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PTSD in Men

Post Traumatic Stress Disorder, PTSD, is a mental health condition that affects some people after they have gone through a traumatic event such as car accident, abuse, or loss of a loved one (Source) . However, it can also co-occur with many other mental health issues. When a person has PTSD, it may be difficult to forget those moments, calm yourself down or to sleep properly. These symptoms can affect a person’s daily life, mental health and can affect their relationships as well. Women are more likely to be diagnosed with PTSD even when men are more prone to traumatic experiences (Source). Part of the reason why men are less likely to get diagnosed include: hesitancy to get help because of societal standards, different ways of exhibiting/expressing symptoms, or a sense that they do not need support.

Some PTSD Symptoms in Men include:

  • Detachment from loved ones

  • Changes in behaviour

  • Sudden drug usage

  • Feeling extremely lonely or isolated

  • Having intense emotions and being unable to regulate them

  • Being hyper-vigilant

  • Experiencing flashbacks

  • Dissociating

  • Constantly bracing for further potential trauma

  • Feeling helpless or ashamed

Regardless of the beliefs, it is important that we talk about this because it is hard for people to accept that they need help. Opening about their struggles in front of someone is very intimidating as well. Having a strong support system (Source) can help them feel more confident in approaching treatments such as family therapy, peer support groups etc.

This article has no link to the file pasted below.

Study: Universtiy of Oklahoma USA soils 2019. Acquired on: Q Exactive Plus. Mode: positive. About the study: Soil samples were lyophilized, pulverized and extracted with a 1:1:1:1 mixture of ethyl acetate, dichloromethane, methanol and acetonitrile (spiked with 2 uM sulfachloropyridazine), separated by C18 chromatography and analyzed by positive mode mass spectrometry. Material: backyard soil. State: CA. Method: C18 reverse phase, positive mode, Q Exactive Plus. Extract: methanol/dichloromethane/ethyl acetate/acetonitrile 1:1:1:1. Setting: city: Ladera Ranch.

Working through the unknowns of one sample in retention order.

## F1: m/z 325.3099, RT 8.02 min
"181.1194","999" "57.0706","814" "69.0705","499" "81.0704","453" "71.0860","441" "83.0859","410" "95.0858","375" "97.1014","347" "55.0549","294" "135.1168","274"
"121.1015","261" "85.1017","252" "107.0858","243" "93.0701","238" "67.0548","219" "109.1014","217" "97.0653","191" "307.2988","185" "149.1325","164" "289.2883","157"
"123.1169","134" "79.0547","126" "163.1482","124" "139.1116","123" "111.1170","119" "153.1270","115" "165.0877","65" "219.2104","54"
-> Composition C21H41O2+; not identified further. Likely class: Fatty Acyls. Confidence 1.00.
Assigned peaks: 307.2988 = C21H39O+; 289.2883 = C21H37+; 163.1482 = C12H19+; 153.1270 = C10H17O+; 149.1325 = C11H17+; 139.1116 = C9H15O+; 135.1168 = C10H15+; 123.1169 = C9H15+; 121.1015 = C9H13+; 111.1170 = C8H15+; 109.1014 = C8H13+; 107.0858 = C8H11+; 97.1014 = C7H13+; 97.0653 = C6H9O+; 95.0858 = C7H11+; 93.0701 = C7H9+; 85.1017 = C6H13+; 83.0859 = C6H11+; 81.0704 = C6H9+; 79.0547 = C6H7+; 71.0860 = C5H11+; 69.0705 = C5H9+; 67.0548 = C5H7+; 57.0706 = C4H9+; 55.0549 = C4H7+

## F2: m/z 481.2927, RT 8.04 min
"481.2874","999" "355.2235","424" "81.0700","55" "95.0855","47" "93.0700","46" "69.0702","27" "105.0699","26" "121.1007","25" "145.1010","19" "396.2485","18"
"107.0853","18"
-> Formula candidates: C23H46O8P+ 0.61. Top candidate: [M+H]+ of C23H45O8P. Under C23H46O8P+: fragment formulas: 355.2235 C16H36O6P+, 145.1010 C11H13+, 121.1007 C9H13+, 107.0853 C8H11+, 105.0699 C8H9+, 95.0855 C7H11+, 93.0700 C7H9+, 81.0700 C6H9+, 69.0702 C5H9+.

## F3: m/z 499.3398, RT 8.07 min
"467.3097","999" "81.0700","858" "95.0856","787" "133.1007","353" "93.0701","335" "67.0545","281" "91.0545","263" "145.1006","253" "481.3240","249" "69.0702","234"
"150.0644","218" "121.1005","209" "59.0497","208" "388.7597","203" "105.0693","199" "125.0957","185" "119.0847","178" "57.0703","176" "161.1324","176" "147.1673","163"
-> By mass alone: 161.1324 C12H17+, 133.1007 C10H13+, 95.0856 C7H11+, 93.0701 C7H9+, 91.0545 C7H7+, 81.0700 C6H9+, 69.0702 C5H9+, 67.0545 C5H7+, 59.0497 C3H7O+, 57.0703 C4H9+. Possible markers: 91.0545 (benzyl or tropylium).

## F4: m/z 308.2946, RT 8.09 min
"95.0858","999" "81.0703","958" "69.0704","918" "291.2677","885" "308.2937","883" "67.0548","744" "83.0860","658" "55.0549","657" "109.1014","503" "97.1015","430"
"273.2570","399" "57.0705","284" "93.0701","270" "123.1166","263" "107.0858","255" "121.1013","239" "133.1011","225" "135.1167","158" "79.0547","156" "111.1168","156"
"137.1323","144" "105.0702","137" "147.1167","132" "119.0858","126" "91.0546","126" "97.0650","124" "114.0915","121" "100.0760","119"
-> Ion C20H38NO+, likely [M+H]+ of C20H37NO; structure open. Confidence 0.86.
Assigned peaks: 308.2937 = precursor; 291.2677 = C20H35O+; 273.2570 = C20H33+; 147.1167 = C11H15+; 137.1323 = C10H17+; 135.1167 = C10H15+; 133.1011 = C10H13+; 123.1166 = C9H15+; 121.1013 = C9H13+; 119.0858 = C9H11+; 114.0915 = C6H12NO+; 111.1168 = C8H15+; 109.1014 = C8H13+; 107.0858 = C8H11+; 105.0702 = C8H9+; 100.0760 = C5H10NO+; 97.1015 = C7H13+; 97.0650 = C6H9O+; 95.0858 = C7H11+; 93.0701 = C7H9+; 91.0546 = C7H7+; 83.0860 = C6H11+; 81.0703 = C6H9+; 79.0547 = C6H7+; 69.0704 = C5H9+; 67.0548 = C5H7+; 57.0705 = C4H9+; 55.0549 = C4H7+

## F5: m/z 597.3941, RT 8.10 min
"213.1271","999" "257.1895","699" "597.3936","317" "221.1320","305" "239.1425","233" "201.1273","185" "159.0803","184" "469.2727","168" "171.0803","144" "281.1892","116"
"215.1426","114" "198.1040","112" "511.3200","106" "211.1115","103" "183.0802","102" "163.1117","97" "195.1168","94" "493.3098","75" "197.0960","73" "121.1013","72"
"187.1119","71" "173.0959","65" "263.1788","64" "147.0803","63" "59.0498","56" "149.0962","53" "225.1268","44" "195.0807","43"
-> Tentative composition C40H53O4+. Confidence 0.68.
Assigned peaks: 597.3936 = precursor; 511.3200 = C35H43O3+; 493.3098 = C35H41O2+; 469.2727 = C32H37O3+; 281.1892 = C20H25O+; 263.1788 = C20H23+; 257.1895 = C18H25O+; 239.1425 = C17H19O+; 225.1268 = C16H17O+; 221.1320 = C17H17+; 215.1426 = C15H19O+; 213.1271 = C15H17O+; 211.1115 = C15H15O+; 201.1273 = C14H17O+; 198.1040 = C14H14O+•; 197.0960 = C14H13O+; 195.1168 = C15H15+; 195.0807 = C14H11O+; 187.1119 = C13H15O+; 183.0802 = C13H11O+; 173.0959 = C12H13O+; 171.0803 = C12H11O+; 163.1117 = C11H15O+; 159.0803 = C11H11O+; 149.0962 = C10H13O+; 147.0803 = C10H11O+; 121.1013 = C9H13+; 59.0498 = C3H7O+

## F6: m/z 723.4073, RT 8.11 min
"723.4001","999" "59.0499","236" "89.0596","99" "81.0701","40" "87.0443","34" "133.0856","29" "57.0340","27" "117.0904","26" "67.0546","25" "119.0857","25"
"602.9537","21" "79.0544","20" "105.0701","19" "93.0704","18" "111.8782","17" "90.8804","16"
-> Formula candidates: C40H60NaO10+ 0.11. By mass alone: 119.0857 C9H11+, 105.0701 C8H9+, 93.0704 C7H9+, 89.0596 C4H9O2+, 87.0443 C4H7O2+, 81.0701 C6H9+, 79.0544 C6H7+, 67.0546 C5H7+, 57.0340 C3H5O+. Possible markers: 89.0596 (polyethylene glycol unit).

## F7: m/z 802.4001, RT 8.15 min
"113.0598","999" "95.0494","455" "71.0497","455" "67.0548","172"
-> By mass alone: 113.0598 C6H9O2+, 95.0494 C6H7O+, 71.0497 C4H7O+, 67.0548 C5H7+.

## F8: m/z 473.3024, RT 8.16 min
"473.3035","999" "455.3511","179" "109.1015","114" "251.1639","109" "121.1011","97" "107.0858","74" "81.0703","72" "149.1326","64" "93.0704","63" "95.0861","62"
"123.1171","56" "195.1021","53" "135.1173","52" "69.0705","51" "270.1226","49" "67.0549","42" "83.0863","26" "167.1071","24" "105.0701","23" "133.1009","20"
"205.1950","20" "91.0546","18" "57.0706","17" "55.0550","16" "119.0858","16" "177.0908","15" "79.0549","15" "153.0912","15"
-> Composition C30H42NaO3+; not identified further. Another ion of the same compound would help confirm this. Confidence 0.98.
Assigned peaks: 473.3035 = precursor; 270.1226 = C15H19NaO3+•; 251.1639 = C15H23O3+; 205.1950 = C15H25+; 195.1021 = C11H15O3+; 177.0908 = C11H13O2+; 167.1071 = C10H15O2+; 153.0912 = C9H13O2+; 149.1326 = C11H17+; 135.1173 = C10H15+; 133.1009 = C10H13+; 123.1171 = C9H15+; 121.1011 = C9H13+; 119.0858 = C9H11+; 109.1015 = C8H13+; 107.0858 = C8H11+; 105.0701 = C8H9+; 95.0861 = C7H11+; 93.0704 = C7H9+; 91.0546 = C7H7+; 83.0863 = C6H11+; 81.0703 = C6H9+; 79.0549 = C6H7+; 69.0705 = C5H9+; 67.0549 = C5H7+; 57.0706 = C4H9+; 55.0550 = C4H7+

Treatments available for PTSD

Often, PTSD is treated with some form of Cognitive- Behavioural Therapy. During the sessions, clients are taught how to be in control and regulate their emotions. This can help them feel in control, change negative thoughts, and get back to their normal life.

Doctors may also refer to Exposure Therapy which allows you to face your fears so you can fight them. This is particularly helpful for flashbacks and nightmares. It would be helpful to be prepared and confident within yourself before you use this approach. This is not to say that this type of therapy is not effective but more like it is good to know your own limits and boundaries of your mental health (Source).

You may have to try different forms of therapy, treatments, and medicines to help you find what works best for you. It is best to reach out to a professional or check out many trusted resources available online to see what might help you navigate this pathway.

Lastly, being their friend can go a long way. Helping your loved one acknowledge changes in behaviour and sitting with them through future decisions can be comforting. If you are worried about impacting your relationship or how to have this discussion, feel free to check out to U of Michigan Health. Being in the clinics with them, reminding them about their appointments, and showing them different options can also be a starter for these conversations we need to have with our men! Let’s include everyone in our mental awareness journeys while not forgetting ours!


Naila (She/Her)

Hello everyone! My name is Naila Tariq . I am in my second year, majoring in Psychology. I look forward to having an amazing time with HU this year to create meaningful content that will help my peers in coping with unique challenges of these times.

In my free time, you can find me baking cookies with my sister, and getting cozy with Hot C in my hand (Weather does not matter!). Excited to see y’all!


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